Like the climate change is a reality,premature puberty among girls is turning out to be a new market.
In the Science News,Laura Beil says that “Kotex, the company that first capitalized on the concept of “feminine hygiene” more than 90 years ago, recently gained newfound success after it began targeting an underserved market: girls who start their periods before they start middle school.”
Though Kotex is not much known in India,it had offered “maxi pads and tampons for — OMG! — girls as young as 8, promoted through a neon-hued website with chatty girl-to-girl messages and breezy videos”in many parts of the US and Europe.
Beil writes about a below 10 girl’s experience in these words: “When I had my first period I was prepared,” reads one testimonial. “It was the summer before 4th grade….”
Beil’s article further reads as follows.
”Today it has become common for girls to enter puberty before discovering Are You There God? It’s Me, Margaret. Over the second half of the 20th century, the average age for girls to begin breast development has dropped by a year or more in the industrialized world. And the age of first menstruation, generally around 12, has advanced by a matter of months. Hispanic and black girls may be experiencing an age shift much more pronounced.
The idea of an entire generation maturing faster once had a strong cadre of doubters. In fact, after one of the first studies to warn of earlier puberty in American girls was published in 1997, skeptics complained in the journalPediatrics that “many of us in the field of pediatric endocrinology believe that it is premature to conclude that the normal age of puberty is occurring earlier.” Today, more than 15 years later, a majority of doctors appear to have come around to the idea. Have a conversation with a pediatric endocrinologist, and it isn’t long before you hear the phrase “new normal.”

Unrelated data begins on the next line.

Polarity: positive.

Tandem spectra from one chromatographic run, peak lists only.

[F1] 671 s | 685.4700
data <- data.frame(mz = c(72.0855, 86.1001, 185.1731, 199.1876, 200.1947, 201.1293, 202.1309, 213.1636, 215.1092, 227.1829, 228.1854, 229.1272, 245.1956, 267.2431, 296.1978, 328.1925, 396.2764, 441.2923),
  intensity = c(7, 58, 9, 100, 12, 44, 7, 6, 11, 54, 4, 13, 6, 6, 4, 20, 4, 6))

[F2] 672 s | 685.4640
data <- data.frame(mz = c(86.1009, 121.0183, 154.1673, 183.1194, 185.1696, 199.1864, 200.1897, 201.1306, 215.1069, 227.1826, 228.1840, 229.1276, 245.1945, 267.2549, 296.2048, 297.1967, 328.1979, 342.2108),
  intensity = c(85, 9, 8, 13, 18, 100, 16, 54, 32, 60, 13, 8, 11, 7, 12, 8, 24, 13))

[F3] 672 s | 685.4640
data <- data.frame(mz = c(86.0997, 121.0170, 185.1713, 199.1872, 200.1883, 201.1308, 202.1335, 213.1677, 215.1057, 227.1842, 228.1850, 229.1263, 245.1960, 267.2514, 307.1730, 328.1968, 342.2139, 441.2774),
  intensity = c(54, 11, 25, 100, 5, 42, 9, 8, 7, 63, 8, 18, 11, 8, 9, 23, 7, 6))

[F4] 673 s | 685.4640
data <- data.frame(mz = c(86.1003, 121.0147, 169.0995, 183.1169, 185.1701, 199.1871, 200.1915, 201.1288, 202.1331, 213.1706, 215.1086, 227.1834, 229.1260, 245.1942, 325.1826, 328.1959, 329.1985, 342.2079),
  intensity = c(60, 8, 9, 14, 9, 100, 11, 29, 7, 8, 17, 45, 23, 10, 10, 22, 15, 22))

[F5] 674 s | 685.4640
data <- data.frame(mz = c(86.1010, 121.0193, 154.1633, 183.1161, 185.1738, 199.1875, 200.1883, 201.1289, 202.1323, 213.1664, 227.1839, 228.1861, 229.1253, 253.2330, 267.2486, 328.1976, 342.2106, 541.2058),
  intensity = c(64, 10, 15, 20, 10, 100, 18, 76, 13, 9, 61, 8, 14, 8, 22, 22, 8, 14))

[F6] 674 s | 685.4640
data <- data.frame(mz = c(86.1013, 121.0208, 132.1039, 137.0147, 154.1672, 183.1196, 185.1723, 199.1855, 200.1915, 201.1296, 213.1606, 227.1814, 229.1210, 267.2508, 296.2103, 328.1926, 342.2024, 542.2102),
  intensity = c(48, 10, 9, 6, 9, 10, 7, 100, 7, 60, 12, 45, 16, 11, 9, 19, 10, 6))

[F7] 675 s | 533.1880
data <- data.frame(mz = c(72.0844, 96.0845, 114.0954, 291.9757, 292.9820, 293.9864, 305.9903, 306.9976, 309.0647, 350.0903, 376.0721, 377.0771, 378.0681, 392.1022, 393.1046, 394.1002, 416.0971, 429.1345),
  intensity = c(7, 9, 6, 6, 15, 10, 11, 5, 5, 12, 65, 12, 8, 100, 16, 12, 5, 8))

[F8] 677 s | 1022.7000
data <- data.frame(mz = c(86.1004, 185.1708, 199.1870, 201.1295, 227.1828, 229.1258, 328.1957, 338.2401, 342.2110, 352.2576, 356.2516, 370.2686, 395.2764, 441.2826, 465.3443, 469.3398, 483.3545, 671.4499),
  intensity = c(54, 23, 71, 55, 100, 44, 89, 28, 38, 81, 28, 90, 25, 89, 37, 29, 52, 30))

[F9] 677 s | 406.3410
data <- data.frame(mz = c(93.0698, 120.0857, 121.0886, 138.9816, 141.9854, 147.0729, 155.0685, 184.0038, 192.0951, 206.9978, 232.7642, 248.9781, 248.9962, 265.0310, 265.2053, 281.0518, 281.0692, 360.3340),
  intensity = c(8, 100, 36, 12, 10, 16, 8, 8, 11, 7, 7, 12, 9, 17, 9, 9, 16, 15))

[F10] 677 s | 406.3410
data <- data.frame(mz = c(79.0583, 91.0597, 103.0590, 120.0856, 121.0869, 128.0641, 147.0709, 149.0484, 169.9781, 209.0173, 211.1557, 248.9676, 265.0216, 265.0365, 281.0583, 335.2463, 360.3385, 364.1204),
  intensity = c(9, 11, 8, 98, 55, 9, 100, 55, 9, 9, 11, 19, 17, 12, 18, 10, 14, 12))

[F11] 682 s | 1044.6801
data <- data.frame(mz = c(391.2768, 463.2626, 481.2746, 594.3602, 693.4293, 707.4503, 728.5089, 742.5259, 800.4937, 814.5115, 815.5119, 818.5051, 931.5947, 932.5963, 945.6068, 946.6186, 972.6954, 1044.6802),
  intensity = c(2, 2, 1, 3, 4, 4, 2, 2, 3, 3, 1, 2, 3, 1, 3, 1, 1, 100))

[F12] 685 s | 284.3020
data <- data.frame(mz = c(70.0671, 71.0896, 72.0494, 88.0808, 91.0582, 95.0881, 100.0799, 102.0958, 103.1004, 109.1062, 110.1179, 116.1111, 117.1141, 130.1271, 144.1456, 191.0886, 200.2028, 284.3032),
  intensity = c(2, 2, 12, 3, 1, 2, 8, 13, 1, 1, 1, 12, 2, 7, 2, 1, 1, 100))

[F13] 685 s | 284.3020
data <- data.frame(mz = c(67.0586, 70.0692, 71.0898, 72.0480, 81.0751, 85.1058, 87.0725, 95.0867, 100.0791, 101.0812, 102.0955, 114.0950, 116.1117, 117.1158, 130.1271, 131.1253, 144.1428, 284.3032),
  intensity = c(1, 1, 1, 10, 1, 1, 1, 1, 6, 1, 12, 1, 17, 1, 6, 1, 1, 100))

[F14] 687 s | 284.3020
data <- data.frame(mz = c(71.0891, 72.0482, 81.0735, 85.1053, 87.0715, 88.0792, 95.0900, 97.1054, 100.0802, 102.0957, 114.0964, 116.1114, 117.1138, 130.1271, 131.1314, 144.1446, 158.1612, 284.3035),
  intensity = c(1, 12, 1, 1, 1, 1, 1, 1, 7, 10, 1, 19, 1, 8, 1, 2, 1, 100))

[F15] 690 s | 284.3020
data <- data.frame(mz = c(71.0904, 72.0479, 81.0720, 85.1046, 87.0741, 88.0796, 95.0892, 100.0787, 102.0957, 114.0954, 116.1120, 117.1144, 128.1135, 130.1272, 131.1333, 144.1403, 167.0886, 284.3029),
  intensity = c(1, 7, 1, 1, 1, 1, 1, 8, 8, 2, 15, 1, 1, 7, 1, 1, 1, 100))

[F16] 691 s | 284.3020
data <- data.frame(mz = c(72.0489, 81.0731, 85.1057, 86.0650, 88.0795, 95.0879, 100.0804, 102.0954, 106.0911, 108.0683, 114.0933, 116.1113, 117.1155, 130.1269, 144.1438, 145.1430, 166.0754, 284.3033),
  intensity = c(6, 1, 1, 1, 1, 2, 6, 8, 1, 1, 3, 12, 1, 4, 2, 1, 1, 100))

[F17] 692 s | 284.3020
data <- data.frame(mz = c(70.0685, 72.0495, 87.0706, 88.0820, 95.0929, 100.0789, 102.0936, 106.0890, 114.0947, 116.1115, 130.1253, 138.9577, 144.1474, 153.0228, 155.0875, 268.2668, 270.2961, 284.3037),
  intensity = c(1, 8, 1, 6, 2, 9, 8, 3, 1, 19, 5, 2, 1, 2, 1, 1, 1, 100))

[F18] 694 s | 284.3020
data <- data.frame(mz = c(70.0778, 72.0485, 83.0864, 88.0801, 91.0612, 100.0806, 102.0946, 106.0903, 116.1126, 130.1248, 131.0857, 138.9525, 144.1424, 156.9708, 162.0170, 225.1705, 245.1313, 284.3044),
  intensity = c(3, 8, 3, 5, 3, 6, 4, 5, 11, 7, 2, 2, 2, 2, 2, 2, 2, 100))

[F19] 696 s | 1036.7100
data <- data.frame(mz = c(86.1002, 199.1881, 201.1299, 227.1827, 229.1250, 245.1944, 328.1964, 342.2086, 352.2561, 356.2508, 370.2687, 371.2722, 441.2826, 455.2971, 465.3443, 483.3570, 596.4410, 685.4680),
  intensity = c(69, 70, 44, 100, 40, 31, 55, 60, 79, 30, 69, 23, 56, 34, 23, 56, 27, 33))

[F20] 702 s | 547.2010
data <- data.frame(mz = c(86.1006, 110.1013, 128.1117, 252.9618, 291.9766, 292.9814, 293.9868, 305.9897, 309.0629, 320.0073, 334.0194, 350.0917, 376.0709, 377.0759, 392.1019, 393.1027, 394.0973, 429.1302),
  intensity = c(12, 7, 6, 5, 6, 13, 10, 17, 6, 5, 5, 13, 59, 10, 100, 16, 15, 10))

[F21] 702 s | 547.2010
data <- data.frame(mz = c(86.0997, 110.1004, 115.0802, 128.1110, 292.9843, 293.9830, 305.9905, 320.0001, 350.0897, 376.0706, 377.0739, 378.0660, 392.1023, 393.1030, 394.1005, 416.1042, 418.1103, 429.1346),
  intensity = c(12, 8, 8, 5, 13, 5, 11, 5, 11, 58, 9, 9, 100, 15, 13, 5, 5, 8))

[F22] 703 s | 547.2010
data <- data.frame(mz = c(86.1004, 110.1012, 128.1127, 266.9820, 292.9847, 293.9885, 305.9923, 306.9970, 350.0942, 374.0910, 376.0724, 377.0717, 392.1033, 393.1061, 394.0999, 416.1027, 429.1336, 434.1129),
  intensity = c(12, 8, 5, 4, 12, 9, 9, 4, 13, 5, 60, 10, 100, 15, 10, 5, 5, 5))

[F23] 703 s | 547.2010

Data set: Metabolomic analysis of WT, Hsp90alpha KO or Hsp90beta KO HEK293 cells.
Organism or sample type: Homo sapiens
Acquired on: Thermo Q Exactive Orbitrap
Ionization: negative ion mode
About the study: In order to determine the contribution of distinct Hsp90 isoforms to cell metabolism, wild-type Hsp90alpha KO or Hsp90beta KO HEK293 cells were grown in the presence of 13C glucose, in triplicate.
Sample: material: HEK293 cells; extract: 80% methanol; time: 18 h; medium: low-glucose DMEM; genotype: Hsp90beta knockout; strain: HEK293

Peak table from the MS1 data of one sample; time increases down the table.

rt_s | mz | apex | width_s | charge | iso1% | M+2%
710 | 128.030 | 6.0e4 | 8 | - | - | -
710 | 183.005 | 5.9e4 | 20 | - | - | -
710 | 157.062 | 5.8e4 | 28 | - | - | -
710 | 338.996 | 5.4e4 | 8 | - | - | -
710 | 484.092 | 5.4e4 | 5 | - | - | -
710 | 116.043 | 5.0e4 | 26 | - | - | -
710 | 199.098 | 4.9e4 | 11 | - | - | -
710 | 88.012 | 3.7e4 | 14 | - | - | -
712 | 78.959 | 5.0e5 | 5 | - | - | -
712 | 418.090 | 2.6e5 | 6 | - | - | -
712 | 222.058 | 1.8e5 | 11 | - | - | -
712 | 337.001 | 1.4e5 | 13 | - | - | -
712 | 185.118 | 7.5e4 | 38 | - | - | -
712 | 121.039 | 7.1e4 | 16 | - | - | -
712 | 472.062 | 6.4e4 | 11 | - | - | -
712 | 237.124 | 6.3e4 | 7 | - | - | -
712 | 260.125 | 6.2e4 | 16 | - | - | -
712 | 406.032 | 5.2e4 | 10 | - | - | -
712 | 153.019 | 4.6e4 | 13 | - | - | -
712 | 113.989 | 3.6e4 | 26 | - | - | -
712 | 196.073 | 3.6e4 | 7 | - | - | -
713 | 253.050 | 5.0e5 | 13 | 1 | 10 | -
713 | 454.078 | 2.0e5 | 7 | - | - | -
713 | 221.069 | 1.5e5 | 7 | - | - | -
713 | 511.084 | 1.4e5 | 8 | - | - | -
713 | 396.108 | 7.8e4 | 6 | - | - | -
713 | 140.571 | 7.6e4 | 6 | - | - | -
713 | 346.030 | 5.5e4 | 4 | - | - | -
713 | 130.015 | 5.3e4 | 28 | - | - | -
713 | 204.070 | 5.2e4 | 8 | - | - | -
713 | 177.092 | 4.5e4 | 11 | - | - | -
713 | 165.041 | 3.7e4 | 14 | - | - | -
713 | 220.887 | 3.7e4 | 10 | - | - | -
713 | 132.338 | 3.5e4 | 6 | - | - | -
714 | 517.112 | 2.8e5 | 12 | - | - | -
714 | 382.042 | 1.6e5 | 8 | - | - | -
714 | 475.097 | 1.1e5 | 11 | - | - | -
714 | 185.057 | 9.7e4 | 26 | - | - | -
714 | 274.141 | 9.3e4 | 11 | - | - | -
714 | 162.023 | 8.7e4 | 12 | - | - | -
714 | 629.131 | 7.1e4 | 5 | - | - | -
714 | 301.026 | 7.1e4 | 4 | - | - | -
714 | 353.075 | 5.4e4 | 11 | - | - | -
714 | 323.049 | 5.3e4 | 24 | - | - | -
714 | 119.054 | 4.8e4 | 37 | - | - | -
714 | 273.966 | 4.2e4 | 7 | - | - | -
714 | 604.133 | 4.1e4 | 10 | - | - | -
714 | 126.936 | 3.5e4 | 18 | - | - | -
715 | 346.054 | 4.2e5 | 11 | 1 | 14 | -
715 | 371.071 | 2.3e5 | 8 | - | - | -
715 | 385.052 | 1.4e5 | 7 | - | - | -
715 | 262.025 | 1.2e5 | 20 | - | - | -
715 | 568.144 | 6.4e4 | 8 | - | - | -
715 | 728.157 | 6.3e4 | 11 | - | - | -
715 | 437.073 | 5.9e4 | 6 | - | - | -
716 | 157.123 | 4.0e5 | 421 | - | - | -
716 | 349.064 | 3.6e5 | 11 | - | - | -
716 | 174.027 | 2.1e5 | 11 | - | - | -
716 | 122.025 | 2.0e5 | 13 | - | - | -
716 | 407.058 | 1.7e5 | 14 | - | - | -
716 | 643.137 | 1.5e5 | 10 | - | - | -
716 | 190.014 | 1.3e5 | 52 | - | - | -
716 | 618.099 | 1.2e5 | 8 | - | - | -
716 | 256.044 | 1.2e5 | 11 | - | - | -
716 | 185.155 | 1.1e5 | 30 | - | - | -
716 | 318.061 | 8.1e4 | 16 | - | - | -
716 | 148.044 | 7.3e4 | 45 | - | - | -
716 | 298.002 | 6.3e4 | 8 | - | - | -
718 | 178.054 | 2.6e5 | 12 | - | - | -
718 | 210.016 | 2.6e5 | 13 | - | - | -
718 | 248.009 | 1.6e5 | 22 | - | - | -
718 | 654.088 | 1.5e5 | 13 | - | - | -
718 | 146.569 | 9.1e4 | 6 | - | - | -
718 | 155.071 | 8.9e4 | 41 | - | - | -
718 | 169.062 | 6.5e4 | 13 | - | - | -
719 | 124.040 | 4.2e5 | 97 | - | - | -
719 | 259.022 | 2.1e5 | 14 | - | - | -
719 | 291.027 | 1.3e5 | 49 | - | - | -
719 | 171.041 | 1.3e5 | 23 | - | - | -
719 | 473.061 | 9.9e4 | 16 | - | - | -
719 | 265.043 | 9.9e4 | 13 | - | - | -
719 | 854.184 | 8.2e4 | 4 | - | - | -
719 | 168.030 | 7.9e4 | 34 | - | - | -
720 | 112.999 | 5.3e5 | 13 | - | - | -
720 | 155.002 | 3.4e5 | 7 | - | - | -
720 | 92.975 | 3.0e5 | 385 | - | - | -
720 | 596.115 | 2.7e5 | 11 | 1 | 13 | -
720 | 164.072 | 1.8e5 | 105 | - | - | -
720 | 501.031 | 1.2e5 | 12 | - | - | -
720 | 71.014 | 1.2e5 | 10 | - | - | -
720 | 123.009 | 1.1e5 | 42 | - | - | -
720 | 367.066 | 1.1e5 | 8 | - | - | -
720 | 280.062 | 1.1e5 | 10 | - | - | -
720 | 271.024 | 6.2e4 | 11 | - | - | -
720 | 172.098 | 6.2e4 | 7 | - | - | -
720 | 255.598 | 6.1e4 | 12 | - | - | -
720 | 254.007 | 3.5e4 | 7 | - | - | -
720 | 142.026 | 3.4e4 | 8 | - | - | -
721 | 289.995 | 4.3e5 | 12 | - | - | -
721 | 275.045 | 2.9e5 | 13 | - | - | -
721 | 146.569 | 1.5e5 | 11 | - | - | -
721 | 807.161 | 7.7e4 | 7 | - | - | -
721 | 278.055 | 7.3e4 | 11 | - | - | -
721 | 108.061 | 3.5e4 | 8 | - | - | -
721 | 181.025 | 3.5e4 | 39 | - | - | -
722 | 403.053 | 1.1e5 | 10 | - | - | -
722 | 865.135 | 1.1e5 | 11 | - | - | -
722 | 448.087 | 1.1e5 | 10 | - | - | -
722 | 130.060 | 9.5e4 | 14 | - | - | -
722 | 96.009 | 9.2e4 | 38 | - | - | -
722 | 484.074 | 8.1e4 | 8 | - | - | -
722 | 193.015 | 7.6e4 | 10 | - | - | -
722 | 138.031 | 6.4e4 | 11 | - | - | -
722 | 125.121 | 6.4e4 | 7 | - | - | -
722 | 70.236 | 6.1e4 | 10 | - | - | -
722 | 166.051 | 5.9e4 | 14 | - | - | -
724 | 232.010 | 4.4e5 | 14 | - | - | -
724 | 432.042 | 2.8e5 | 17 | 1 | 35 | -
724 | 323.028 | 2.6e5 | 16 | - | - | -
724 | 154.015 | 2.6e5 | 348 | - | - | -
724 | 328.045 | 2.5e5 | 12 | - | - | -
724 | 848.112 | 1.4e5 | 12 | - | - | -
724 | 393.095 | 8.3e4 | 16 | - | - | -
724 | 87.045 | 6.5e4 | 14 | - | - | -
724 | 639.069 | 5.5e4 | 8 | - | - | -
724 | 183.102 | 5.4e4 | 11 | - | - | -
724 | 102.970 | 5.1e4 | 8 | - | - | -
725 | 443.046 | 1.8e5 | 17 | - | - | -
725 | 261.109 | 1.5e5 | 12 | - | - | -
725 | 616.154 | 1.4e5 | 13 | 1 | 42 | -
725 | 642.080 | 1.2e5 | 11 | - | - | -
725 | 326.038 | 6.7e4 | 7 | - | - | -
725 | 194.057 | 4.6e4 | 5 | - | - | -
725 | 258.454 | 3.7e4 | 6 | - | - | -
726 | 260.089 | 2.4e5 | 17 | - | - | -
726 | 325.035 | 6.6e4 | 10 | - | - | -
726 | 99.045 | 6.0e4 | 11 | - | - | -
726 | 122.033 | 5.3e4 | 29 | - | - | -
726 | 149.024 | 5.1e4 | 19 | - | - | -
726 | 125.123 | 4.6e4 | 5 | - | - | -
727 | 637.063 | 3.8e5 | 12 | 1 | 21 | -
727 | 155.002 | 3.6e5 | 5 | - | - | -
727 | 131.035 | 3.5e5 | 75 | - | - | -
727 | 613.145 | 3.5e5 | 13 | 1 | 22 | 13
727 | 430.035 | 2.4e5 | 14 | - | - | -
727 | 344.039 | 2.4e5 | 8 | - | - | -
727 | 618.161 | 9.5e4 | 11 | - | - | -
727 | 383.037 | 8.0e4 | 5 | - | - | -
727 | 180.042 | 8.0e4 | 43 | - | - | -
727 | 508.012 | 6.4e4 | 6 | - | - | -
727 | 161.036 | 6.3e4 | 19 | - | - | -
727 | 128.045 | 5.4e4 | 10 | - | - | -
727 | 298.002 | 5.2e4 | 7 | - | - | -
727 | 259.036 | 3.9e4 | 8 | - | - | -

“If you basically say that the onset of puberty has a bell-shaped distribution, it seems to many of us the whole curve is shifting to the left,” says Paul Kaplowitz, chief of the division of endocrinology and diabetes at Children’s National Medical Center in Washington, D.C. More girls, he says, are starting puberty before age 8, putting them at “the lower end of the new normal range.”
Researchers are now turning their attention to what could be driving the trend. Many scientists suspect that younger puberty is a consequence of an epidemic of childhood obesity, citing studies that find development closely tied to the accumulation of body fat. But there are other possibilities, including the presence of environmental chemicals that can mimic the biological properties of estrogen, and psychological and social stressors that might alter the hormonal makeup of a young body.
These possibilities could also be occurring simultaneously in ways that are not understood. A study published in September in the Journal of the American Medical Association found that children with high levels of a common environmental pollutant were more likely to be obese. “Although I’m convinced that obesity is part of the story, I’m no longer convinced it’s the whole story,” Kaplowitz says.